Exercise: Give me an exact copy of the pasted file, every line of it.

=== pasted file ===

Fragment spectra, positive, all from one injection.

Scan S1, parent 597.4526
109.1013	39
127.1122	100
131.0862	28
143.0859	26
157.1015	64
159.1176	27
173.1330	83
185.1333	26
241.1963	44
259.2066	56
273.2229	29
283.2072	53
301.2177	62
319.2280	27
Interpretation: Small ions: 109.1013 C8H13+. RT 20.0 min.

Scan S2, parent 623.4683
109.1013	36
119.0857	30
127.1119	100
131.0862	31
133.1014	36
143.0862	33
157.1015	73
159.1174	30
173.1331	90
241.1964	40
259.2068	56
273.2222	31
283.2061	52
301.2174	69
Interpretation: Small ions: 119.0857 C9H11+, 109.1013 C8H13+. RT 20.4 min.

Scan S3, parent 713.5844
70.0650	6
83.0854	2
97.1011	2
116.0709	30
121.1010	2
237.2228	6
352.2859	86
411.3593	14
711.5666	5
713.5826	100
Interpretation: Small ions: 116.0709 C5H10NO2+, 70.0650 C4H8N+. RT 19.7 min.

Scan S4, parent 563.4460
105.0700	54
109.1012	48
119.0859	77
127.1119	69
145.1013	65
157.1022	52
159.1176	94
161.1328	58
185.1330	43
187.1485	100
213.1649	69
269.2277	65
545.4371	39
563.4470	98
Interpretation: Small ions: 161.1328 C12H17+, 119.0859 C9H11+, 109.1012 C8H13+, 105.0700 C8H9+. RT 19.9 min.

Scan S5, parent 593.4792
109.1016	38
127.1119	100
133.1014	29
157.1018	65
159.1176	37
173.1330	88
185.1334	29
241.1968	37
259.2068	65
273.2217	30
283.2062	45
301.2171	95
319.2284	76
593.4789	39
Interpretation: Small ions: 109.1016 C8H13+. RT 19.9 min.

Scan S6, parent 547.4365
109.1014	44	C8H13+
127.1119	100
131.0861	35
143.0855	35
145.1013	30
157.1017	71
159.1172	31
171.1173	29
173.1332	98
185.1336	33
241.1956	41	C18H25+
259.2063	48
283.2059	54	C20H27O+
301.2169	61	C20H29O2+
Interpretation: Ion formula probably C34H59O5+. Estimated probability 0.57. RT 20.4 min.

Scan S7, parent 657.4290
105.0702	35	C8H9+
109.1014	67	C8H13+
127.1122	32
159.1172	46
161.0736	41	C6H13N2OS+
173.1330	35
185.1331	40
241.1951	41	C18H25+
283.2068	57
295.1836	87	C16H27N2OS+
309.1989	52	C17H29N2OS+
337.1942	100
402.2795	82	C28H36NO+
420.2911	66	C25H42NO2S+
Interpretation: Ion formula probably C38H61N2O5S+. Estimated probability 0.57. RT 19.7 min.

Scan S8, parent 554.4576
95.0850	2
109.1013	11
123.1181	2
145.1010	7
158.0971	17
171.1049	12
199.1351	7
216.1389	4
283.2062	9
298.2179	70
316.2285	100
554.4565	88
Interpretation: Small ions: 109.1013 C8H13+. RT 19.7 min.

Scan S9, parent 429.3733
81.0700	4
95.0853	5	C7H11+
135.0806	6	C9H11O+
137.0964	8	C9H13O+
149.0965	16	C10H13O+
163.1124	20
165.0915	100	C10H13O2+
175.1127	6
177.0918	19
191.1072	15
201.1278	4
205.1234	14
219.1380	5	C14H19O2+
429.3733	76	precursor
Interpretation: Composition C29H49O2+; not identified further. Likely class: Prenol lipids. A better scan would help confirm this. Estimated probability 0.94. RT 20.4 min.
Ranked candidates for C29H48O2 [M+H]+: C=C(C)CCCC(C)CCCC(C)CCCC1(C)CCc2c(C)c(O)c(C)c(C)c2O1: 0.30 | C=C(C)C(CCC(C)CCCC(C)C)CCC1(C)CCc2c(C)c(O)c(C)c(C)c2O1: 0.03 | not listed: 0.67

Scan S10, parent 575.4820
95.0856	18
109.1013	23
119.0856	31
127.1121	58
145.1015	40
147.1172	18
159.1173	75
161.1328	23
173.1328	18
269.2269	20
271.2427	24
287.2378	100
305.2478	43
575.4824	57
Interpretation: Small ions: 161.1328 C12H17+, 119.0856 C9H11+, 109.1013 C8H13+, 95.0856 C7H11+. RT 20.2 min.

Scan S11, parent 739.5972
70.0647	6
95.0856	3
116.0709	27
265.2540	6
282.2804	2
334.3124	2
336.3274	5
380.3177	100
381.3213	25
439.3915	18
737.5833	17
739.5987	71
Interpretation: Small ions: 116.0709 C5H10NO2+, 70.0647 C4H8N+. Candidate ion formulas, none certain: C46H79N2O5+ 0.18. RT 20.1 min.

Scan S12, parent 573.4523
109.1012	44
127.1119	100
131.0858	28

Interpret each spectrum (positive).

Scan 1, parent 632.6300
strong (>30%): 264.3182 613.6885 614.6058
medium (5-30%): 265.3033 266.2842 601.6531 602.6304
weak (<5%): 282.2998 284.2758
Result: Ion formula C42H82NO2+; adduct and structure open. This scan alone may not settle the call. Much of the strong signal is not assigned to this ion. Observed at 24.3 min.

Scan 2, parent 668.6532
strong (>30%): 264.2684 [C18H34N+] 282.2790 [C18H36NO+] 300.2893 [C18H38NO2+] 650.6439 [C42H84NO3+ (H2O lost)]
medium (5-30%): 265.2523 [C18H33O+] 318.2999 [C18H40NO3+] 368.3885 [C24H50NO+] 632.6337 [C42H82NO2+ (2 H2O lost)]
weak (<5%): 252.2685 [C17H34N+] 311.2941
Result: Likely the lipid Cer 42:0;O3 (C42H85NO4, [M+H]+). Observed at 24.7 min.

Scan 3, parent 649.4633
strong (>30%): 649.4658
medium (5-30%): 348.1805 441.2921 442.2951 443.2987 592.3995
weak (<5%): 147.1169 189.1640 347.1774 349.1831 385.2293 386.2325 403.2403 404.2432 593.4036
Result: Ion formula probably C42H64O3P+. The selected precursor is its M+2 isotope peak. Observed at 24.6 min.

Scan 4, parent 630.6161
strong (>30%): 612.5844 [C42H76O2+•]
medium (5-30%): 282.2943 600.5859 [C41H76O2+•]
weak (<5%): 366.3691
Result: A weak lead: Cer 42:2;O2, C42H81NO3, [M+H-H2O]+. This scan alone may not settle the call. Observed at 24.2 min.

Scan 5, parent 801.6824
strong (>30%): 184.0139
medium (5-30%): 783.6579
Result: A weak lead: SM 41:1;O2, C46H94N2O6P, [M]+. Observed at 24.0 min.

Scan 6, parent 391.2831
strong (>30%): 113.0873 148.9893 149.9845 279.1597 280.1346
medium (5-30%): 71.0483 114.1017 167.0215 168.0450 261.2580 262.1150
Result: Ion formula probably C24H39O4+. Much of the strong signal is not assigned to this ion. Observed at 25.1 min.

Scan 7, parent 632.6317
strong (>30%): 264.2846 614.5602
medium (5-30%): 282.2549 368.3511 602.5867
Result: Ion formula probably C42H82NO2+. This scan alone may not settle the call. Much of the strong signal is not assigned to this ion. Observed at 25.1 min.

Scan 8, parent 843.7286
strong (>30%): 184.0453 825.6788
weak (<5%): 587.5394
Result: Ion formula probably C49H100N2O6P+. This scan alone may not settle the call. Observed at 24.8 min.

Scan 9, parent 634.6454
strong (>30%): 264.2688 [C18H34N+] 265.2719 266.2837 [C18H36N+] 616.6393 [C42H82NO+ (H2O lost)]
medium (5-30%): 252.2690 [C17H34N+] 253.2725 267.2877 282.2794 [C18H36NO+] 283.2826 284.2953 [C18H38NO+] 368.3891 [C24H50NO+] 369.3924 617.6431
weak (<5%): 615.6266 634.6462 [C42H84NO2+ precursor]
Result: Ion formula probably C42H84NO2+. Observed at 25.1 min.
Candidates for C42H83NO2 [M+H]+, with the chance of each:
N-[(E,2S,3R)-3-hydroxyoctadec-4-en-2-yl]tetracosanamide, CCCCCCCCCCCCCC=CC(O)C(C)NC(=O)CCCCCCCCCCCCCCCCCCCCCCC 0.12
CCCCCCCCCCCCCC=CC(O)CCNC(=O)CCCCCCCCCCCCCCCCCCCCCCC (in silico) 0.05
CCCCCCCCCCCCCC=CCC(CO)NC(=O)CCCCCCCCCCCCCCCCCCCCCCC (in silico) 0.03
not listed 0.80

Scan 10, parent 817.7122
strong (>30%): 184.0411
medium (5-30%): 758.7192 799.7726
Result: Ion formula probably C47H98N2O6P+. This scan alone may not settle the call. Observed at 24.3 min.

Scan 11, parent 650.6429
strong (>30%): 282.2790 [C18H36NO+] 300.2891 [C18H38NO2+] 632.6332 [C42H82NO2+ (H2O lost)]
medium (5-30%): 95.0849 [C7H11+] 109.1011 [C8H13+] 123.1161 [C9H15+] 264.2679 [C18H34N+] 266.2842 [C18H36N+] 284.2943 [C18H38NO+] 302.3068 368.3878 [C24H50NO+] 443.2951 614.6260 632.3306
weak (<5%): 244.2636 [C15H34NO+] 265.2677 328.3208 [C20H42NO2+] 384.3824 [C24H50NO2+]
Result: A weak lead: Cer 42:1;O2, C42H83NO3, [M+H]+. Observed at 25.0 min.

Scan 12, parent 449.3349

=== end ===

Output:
Fragment spectra, positive, all from one injection.

Scan S1, parent 597.4526
109.1013	39
127.1122	100
131.0862	28
143.0859	26
157.1015	64
159.1176	27
173.1330	83
185.1333	26
241.1963	44
259.2066	56
273.2229	29
283.2072	53
301.2177	62
319.2280	27
Interpretation: Small ions: 109.1013 C8H13+. RT 20.0 min.

Scan S2, parent 623.4683
109.1013	36
119.0857	30
127.1119	100
131.0862	31
133.1014	36
143.0862	33
157.1015	73
159.1174	30
173.1331	90
241.1964	40
259.2068	56
273.2222	31
283.2061	52
301.2174	69
Interpretation: Small ions: 119.0857 C9H11+, 109.1013 C8H13+. RT 20.4 min.

Scan S3, parent 713.5844
70.0650	6
83.0854	2
97.1011	2
116.0709	30
121.1010	2
237.2228	6
352.2859	86
411.3593	14
711.5666	5
713.5826	100
Interpretation: Small ions: 116.0709 C5H10NO2+, 70.0650 C4H8N+. RT 19.7 min.

Scan S4, parent 563.4460
105.0700	54
109.1012	48
119.0859	77
127.1119	69
145.1013	65
157.1022	52
159.1176	94
161.1328	58
185.1330	43
187.1485	100
213.1649	69
269.2277	65
545.4371	39
563.4470	98
Interpretation: Small ions: 161.1328 C12H17+, 119.0859 C9H11+, 109.1012 C8H13+, 105.0700 C8H9+. RT 19.9 min.

Scan S5, parent 593.4792
109.1016	38
127.1119	100
133.1014	29
157.1018	65
159.1176	37
173.1330	88
185.1334	29
241.1968	37
259.2068	65
273.2217	30
283.2062	45
301.2171	95
319.2284	76
593.4789	39
Interpretation: Small ions: 109.1016 C8H13+. RT 19.9 min.

Scan S6, parent 547.4365
109.1014	44	C8H13+
127.1119	100
131.0861	35
143.0855	35
145.1013	30
157.1017	71
159.1172	31
171.1173	29
173.1332	98
185.1336	33
241.1956	41	C18H25+
259.2063	48
283.2059	54	C20H27O+
301.2169	61	C20H29O2+
Interpretation: Ion formula probably C34H59O5+. Estimated probability 0.57. RT 20.4 min.

Scan S7, parent 657.4290
105.0702	35	C8H9+
109.1014	67	C8H13+
127.1122	32
159.1172	46
161.0736	41	C6H13N2OS+
173.1330	35
185.1331	40
241.1951	41	C18H25+
283.2068	57
295.1836	87	C16H27N2OS+
309.1989	52	C17H29N2OS+
337.1942	100
402.2795	82	C28H36NO+
420.2911	66	C25H42NO2S+
Interpretation: Ion formula probably C38H61N2O5S+. Estimated probability 0.57. RT 19.7 min.

Scan S8, parent 554.4576
95.0850	2
109.1013	11
123.1181	2
145.1010	7
158.0971	17
171.1049	12
199.1351	7
216.1389	4
283.2062	9
298.2179	70
316.2285	100
554.4565	88
Interpretation: Small ions: 109.1013 C8H13+. RT 19.7 min.

Scan S9, parent 429.3733
81.0700	4
95.0853	5	C7H11+
135.0806	6	C9H11O+
137.0964	8	C9H13O+
149.0965	16	C10H13O+
163.1124	20
165.0915	100	C10H13O2+
175.1127	6
177.0918	19
191.1072	15
201.1278	4
205.1234	14
219.1380	5	C14H19O2+
429.3733	76	precursor
Interpretation: Composition C29H49O2+; not identified further. Likely class: Prenol lipids. A better scan would help confirm this. Estimated probability 0.94. RT 20.4 min.
Ranked candidates for C29H48O2 [M+H]+: C=C(C)CCCC(C)CCCC(C)CCCC1(C)CCc2c(C)c(O)c(C)c(C)c2O1: 0.30 | C=C(C)C(CCC(C)CCCC(C)C)CCC1(C)CCc2c(C)c(O)c(C)c(C)c2O1: 0.03 | not listed: 0.67

Scan S10, parent 575.4820
95.0856	18
109.1013	23
119.0856	31
127.1121	58
145.1015	40
147.1172	18
159.1173	75
161.1328	23
173.1328	18
269.2269	20
271.2427	24
287.2378	100
305.2478	43
575.4824	57
Interpretation: Small ions: 161.1328 C12H17+, 119.0856 C9H11+, 109.1013 C8H13+, 95.0856 C7H11+. RT 20.2 min.

Scan S11, parent 739.5972
70.0647	6
95.0856	3
116.0709	27
265.2540	6
282.2804	2
334.3124	2
336.3274	5
380.3177	100
381.3213	25
439.3915	18
737.5833	17
739.5987	71
Interpretation: Small ions: 116.0709 C5H10NO2+, 70.0647 C4H8N+. Candidate ion formulas, none certain: C46H79N2O5+ 0.18. RT 20.1 min.

Scan S12, parent 573.4523
109.1012	44
127.1119	100
131.0858	28

Interpret each spectrum (positive).

Scan 1, parent 632.6300
strong (>30%): 264.3182 613.6885 614.6058
medium (5-30%): 265.3033 266.2842 601.6531 602.6304
weak (<5%): 282.2998 284.2758
Result: Ion formula C42H82NO2+; adduct and structure open. This scan alone may not settle the call. Much of the strong signal is not assigned to this ion. Observed at 24.3 min.

Scan 2, parent 668.6532
strong (>30%): 264.2684 [C18H34N+] 282.2790 [C18H36NO+] 300.2893 [C18H38NO2+] 650.6439 [C42H84NO3+ (H2O lost)]
medium (5-30%): 265.2523 [C18H33O+] 318.2999 [C18H40NO3+] 368.3885 [C24H50NO+] 632.6337 [C42H82NO2+ (2 H2O lost)]
weak (<5%): 252.2685 [C17H34N+] 311.2941
Result: Likely the lipid Cer 42:0;O3 (C42H85NO4, [M+H]+). Observed at 24.7 min.

Scan 3, parent 649.4633
strong (>30%): 649.4658
medium (5-30%): 348.1805 441.2921 442.2951 443.2987 592.3995
weak (<5%): 147.1169 189.1640 347.1774 349.1831 385.2293 386.2325 403.2403 404.2432 593.4036
Result: Ion formula probably C42H64O3P+. The selected precursor is its M+2 isotope peak. Observed at 24.6 min.

Scan 4, parent 630.6161
strong (>30%): 612.5844 [C42H76O2+•]
medium (5-30%): 282.2943 600.5859 [C41H76O2+•]
weak (<5%): 366.3691
Result: A weak lead: Cer 42:2;O2, C42H81NO3, [M+H-H2O]+. This scan alone may not settle the call. Observed at 24.2 min.

Scan 5, parent 801.6824
strong (>30%): 184.0139
medium (5-30%): 783.6579
Result: A weak lead: SM 41:1;O2, C46H94N2O6P, [M]+. Observed at 24.0 min.

Scan 6, parent 391.2831
strong (>30%): 113.0873 148.9893 149.9845 279.1597 280.1346
medium (5-30%): 71.0483 114.1017 167.0215 168.0450 261.2580 262.1150
Result: Ion formula probably C24H39O4+. Much of the strong signal is not assigned to this ion. Observed at 25.1 min.

Scan 7, parent 632.6317
strong (>30%): 264.2846 614.5602
medium (5-30%): 282.2549 368.3511 602.5867
Result: Ion formula probably C42H82NO2+. This scan alone may not settle the call. Much of the strong signal is not assigned to this ion. Observed at 25.1 min.

Scan 8, parent 843.7286
strong (>30%): 184.0453 825.6788
weak (<5%): 587.5394
Result: Ion formula probably C49H100N2O6P+. This scan alone may not settle the call. Observed at 24.8 min.

Scan 9, parent 634.6454
strong (>30%): 264.2688 [C18H34N+] 265.2719 266.2837 [C18H36N+] 616.6393 [C42H82NO+ (H2O lost)]
medium (5-30%): 252.2690 [C17H34N+] 253.2725 267.2877 282.2794 [C18H36NO+] 283.2826 284.2953 [C18H38NO+] 368.3891 [C24H50NO+] 369.3924 617.6431
weak (<5%): 615.6266 634.6462 [C42H84NO2+ precursor]
Result: Ion formula probably C42H84NO2+. Observed at 25.1 min.
Candidates for C42H83NO2 [M+H]+, with the chance of each:
N-[(E,2S,3R)-3-hydroxyoctadec-4-en-2-yl]tetracosanamide, CCCCCCCCCCCCCC=CC(O)C(C)NC(=O)CCCCCCCCCCCCCCCCCCCCCCC 0.12
CCCCCCCCCCCCCC=CC(O)CCNC(=O)CCCCCCCCCCCCCCCCCCCCCCC (in silico) 0.05
CCCCCCCCCCCCCC=CCC(CO)NC(=O)CCCCCCCCCCCCCCCCCCCCCCC (in silico) 0.03
not listed 0.80

Scan 10, parent 817.7122
strong (>30%): 184.0411
medium (5-30%): 758.7192 799.7726
Result: Ion formula probably C47H98N2O6P+. This scan alone may not settle the call. Observed at 24.3 min.

Scan 11, parent 650.6429
strong (>30%): 282.2790 [C18H36NO+] 300.2891 [C18H38NO2+] 632.6332 [C42H82NO2+ (H2O lost)]
medium (5-30%): 95.0849 [C7H11+] 109.1011 [C8H13+] 123.1161 [C9H15+] 264.2679 [C18H34N+] 266.2842 [C18H36N+] 284.2943 [C18H38NO+] 302.3068 368.3878 [C24H50NO+] 443.2951 614.6260 632.3306
weak (<5%): 244.2636 [C15H34NO+] 265.2677 328.3208 [C20H42NO2+] 384.3824 [C24H50NO2+]
Result: A weak lead: Cer 42:1;O2, C42H83NO3, [M+H]+. Observed at 25.0 min.

Scan 12, parent 449.3349